Fasano A. (2012). Zonulin, regulation of tight junctions, and autoimmune diseases. Annals of the New York Academy of Sciences, 1258(1), 25–33. https://doi.org/10.1111/j.1749-6632.2012.06538.x
 “Lactose Intolerance: Information for Health Care Providers.” U.S. Department of Health and Social Services , Eunice Kennedy Shriver National Institute of Child Health and Human Development , Jan. 2006, www.nichd.nih.gov/sites/default/files/publications/pubs/documents/NICHD_MM_Lactose_FS_rev.pdf.
 Peterfalvi, A., Miko, E., Nagy, T., Reger, B., Simon, D., Miseta, A., Czéh, B., & Szereday, L. (2019). Much More Than a Pleasant Scent: A Review on Essential Oils Supporting the Immune System. Molecules (Basel, Switzerland), 24(24), 4530. https://doi.org/10.3390/molecules24244530
 Stowell, Rianne D., et al. “Noradrenergic Signaling in the Wakeful State Inhibits Microglial Surveillance and Synaptic Plasticity in the Mouse Visual Cortex.” Nature News, Nature Publishing Group, 21 Oct. 2019, www.nature.com/articles/s41593-019-0514-0.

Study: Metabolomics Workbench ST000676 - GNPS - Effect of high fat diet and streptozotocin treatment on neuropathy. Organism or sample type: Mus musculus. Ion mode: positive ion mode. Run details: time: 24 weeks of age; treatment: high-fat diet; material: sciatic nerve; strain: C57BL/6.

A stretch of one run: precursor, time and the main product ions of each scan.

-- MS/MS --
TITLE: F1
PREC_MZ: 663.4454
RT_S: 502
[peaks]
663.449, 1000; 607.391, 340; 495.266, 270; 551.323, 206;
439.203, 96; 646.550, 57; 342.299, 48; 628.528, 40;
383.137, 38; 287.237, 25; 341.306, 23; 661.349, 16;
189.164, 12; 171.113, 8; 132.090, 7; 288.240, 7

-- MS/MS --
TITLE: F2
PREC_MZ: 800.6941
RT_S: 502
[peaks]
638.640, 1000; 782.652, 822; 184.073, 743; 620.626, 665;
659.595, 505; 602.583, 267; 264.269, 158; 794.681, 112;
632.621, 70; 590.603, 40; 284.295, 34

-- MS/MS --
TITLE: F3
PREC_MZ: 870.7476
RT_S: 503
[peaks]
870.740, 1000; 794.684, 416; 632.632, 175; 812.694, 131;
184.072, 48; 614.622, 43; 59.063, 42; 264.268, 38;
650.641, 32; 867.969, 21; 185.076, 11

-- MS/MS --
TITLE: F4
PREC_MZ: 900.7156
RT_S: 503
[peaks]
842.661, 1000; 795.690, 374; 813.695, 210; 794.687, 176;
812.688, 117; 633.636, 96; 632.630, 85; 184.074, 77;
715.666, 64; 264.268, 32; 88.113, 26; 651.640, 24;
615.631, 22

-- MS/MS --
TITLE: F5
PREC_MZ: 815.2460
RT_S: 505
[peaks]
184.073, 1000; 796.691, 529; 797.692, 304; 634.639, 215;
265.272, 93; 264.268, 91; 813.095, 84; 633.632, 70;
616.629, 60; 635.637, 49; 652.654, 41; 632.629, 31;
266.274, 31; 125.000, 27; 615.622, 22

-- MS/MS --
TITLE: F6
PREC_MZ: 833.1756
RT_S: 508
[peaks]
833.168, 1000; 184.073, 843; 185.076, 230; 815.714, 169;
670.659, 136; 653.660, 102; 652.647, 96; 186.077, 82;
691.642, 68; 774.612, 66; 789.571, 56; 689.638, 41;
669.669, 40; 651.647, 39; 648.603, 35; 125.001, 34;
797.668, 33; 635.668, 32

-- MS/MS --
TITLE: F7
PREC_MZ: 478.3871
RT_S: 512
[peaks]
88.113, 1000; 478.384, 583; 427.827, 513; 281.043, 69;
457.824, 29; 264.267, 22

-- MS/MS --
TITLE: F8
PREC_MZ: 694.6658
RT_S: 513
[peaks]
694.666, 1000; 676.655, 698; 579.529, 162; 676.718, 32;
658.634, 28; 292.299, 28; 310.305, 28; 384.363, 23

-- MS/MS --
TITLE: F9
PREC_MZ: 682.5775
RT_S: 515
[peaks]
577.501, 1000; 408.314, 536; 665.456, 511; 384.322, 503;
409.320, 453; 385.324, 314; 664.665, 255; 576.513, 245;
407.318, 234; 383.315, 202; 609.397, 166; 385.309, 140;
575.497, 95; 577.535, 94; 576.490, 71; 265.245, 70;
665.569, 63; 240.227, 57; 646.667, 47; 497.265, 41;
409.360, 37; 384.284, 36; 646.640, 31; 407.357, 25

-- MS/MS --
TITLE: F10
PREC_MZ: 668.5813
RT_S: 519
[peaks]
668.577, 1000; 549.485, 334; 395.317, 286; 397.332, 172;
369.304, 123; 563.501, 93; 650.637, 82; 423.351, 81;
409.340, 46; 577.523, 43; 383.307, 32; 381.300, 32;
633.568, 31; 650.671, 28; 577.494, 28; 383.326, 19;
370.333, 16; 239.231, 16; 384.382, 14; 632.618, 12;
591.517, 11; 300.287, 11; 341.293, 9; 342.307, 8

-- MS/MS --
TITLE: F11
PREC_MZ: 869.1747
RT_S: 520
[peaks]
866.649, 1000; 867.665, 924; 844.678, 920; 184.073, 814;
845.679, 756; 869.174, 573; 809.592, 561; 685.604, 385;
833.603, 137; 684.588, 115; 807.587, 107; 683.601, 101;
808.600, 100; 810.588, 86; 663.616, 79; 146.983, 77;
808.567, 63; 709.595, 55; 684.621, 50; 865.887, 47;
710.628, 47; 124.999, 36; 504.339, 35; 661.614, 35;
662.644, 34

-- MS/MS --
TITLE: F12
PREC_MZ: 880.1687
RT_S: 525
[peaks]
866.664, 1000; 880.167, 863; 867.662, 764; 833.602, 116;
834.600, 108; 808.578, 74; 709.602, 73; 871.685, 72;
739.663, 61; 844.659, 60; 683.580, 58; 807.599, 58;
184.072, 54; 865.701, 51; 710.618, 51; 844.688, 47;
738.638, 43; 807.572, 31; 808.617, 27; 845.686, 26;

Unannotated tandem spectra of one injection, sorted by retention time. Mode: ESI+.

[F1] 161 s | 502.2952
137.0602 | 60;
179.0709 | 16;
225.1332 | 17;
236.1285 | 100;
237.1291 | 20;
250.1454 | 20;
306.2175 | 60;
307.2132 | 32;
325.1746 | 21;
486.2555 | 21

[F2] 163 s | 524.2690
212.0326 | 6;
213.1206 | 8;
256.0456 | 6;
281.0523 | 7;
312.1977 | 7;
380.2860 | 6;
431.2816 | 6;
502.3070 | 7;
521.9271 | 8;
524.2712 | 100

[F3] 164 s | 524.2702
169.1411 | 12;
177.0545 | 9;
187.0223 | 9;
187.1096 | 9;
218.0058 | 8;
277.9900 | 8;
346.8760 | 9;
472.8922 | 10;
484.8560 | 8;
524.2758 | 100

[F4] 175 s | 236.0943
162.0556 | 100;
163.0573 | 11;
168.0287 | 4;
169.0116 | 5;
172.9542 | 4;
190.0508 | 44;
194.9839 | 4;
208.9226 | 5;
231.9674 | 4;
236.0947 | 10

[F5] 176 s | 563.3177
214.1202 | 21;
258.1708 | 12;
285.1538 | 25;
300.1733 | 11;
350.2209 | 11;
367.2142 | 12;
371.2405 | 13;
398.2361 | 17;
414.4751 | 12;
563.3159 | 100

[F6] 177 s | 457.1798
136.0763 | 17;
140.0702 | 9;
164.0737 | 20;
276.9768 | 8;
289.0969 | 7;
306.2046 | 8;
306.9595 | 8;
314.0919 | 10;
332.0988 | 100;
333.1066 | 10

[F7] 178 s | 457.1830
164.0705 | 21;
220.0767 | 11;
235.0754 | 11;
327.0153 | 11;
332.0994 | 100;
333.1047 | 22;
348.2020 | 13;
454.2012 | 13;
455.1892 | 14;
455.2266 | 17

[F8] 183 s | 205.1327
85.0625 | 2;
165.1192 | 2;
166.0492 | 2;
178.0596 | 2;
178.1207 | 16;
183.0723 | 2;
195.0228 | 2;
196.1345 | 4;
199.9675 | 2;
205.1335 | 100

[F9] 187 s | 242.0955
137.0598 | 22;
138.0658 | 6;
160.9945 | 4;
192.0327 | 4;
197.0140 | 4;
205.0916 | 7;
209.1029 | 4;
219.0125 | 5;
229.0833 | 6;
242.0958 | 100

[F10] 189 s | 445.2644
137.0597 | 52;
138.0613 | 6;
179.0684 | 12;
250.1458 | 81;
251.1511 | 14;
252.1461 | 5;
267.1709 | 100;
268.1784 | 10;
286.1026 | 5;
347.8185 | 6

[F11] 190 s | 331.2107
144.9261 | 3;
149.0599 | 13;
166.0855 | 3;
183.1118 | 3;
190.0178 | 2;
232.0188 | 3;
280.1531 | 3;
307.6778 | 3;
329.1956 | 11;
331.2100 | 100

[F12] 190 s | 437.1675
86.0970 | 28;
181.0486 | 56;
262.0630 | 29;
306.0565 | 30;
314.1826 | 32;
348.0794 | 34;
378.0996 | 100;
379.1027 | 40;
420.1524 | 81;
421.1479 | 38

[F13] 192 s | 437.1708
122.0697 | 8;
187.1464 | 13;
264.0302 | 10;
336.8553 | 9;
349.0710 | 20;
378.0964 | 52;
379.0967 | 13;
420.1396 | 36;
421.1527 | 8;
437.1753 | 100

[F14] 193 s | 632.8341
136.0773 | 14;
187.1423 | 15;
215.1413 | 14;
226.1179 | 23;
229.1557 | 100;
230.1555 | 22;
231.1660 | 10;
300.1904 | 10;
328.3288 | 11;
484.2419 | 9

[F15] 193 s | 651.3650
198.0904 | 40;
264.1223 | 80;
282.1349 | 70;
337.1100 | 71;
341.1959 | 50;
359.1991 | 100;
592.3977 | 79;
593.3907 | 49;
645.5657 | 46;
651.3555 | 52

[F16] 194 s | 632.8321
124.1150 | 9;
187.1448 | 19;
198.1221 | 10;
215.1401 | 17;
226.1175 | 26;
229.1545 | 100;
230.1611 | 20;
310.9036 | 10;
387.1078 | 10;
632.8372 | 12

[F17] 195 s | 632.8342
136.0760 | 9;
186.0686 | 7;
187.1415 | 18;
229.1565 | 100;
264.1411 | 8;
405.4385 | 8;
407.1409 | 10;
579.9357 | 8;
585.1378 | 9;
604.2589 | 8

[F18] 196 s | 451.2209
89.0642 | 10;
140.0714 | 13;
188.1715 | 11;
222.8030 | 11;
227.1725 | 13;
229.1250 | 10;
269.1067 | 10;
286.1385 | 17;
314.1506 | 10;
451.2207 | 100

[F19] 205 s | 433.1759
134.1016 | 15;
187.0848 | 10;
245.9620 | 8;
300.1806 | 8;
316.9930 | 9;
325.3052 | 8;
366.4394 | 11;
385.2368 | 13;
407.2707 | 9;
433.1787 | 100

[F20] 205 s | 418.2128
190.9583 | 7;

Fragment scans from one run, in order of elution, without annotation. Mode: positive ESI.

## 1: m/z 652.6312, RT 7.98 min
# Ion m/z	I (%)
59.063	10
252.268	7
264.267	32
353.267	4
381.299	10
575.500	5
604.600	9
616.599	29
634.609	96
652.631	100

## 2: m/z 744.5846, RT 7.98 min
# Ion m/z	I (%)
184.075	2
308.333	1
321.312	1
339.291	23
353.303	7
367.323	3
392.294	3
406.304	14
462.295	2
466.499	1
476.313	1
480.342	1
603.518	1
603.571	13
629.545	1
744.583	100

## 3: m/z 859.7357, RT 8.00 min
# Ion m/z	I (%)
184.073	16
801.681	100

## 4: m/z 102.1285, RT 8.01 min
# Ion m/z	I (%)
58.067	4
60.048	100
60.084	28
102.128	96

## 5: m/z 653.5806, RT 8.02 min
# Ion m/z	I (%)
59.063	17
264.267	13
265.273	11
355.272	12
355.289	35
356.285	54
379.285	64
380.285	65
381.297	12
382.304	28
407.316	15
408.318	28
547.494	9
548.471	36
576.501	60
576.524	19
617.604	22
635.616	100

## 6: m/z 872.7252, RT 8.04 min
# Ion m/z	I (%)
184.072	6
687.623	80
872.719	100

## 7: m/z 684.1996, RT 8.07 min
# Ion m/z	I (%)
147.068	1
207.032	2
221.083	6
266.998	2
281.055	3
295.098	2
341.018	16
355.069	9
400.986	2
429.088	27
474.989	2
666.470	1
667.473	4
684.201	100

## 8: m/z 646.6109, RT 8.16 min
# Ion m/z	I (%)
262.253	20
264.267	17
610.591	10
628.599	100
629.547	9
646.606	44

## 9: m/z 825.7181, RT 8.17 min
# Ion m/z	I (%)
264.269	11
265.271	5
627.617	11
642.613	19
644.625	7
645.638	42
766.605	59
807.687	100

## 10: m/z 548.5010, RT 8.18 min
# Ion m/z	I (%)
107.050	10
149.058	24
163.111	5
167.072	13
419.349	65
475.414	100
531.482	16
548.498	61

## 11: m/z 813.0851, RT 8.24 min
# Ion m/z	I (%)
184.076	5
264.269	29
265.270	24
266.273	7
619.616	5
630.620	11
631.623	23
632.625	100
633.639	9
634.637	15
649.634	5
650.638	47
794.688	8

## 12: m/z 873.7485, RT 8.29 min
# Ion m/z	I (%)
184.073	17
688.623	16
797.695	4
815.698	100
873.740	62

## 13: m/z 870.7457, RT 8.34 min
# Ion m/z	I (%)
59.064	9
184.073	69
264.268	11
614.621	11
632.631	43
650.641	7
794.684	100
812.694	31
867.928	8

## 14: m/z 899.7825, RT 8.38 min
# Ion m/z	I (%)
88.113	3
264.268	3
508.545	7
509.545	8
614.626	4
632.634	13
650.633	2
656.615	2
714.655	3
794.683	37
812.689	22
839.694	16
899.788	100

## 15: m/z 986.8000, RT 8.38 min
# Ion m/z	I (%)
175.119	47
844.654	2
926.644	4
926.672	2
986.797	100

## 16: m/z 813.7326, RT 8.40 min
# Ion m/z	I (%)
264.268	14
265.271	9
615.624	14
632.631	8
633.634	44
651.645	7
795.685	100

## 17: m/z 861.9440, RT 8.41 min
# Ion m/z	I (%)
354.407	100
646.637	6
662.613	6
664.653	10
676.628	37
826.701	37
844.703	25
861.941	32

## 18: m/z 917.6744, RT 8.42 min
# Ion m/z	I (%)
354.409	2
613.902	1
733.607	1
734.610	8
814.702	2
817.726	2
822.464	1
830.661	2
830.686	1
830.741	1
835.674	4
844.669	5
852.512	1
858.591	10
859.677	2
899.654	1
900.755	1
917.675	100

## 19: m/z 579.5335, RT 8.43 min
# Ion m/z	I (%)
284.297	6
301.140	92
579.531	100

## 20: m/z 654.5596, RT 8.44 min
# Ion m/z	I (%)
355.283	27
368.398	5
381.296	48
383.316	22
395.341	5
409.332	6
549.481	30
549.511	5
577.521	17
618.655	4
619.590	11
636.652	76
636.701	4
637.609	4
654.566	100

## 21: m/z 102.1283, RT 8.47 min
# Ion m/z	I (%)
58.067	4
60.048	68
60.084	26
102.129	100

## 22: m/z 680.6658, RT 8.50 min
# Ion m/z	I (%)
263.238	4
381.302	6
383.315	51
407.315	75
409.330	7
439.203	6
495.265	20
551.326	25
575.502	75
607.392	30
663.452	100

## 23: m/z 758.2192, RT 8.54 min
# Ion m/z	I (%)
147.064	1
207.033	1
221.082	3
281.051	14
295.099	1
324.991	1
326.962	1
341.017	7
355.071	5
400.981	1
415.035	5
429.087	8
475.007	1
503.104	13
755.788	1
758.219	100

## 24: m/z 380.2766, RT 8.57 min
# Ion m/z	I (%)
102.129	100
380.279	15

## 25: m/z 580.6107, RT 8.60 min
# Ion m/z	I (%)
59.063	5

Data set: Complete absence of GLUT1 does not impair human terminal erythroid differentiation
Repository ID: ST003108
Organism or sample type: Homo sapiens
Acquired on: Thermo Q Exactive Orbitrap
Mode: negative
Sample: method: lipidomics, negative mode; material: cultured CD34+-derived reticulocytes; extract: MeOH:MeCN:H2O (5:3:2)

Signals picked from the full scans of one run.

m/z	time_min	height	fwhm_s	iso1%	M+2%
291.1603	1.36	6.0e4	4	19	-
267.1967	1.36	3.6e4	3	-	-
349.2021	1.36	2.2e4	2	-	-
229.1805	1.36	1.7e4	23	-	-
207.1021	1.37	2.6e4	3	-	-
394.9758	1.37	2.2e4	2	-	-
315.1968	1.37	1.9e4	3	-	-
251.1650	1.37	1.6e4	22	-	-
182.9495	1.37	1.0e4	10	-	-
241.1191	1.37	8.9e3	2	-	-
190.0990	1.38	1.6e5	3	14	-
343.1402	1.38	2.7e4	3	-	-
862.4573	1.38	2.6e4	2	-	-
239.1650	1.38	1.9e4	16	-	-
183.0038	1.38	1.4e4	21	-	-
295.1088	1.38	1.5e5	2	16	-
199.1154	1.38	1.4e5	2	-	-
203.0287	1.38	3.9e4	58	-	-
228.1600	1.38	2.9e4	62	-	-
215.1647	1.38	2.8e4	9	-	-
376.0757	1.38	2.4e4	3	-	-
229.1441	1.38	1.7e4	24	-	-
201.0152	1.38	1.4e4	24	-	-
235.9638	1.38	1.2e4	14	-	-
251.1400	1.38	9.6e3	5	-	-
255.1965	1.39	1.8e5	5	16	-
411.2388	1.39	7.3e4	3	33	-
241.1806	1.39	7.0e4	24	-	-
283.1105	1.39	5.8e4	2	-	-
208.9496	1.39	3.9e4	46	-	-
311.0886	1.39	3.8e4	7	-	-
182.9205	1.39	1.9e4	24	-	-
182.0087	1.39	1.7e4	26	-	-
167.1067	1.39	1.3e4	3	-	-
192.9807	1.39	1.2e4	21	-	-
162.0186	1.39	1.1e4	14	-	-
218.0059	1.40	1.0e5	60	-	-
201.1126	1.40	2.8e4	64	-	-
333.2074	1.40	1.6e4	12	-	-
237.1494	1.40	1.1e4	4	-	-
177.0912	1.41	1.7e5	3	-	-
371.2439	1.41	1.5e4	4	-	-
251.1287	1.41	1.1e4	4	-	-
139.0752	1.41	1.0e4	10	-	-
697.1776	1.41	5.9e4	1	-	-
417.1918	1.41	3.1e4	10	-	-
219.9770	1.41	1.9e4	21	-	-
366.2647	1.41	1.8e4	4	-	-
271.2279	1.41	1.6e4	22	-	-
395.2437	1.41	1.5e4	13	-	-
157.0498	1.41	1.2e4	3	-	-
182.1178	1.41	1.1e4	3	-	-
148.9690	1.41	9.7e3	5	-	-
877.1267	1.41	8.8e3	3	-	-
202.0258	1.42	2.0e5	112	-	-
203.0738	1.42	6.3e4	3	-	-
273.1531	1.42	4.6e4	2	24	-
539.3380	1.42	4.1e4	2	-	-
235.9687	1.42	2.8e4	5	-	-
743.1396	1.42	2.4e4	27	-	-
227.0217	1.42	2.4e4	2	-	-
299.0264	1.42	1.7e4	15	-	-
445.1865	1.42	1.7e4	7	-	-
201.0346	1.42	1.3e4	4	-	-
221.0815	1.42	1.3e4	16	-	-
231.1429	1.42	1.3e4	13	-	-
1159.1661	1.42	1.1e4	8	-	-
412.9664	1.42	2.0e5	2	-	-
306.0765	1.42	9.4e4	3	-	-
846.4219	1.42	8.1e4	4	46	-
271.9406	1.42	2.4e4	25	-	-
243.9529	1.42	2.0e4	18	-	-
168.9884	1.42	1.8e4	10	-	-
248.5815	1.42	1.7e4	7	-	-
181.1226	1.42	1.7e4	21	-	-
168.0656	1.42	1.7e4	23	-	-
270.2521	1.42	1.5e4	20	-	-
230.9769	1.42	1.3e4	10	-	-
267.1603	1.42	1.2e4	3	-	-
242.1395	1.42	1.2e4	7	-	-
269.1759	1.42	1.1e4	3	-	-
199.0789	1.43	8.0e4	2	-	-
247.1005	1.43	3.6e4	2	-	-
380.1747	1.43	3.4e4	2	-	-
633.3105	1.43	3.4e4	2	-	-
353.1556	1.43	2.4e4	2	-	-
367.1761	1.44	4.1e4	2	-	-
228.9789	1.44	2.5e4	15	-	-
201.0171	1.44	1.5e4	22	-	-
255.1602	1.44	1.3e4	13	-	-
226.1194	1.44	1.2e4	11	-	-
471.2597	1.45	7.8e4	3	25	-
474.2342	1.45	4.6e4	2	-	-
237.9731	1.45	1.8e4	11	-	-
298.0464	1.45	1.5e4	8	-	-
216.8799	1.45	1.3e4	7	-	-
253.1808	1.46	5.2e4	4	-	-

Searing, Linda. “The Big Number: The Average U.S. Adult Sits 6.5 Hours a Day. For Teens, It’s Even More.” The Washington Post, WP Company, 28 Apr. 2019, www.washingtonpost.com/national/health-science/the-big-numberthe-average-us-adult-sits-65-hours-a-day-for-teens-its-even-more/2019/04/26/7c29e4c2-676a-11e9-a1b6-b29b90efa879_story.html.
 University of Edinburgh. “Vitamin D Study Sheds Light on Immune System Effects.” ScienceDaily, ScienceDaily, 17 Apr. 2019, www.sciencedaily.com/releases/2019/04/190417111440.htm.
 Ottman, Noora, et al. “Soil Exposure Modifies the Gut Microbiota and Supports Immune Tolerance in a Mouse Model.” The Journal of Allergy & Clinical Immunology, Volume 143, Issue 3, Pages 1198–1206.e12, Mar. 2019, www.jacionline.org/article/S0091-6749(18)30934-5/fulltext.
 Charnetski, Carl J, and Francis X Brennan. “Sexual Frequency and Salivary Immunoglobulin A (IgA).” Psychological Reports, U.S. National Library of Medicine, June 2004, www.ncbi.nlm.nih.gov/pubmed/15217036.
 Buijze, G. A., Sierevelt, I. N., van der Heijden, B. C., Dijkgraaf, M. G., & Frings-Dresen, M. H. (2016). The Effect of Cold Showering on Health and Work: A Randomized Controlled Trial. PloS one, 11(9), e0161749. https://doi.org/10.1371/journal.pone.0161749
 Vighi, G., Marcucci, F., Sensi, L., Di Cara, G., & Frati, F. (2008). Allergy and the gastrointestinal system. Clinical and experimental immunology, 153 Suppl 1(Suppl 1), 3–6. https://doi.org/10.1111/j.1365-2249.2008.03713.x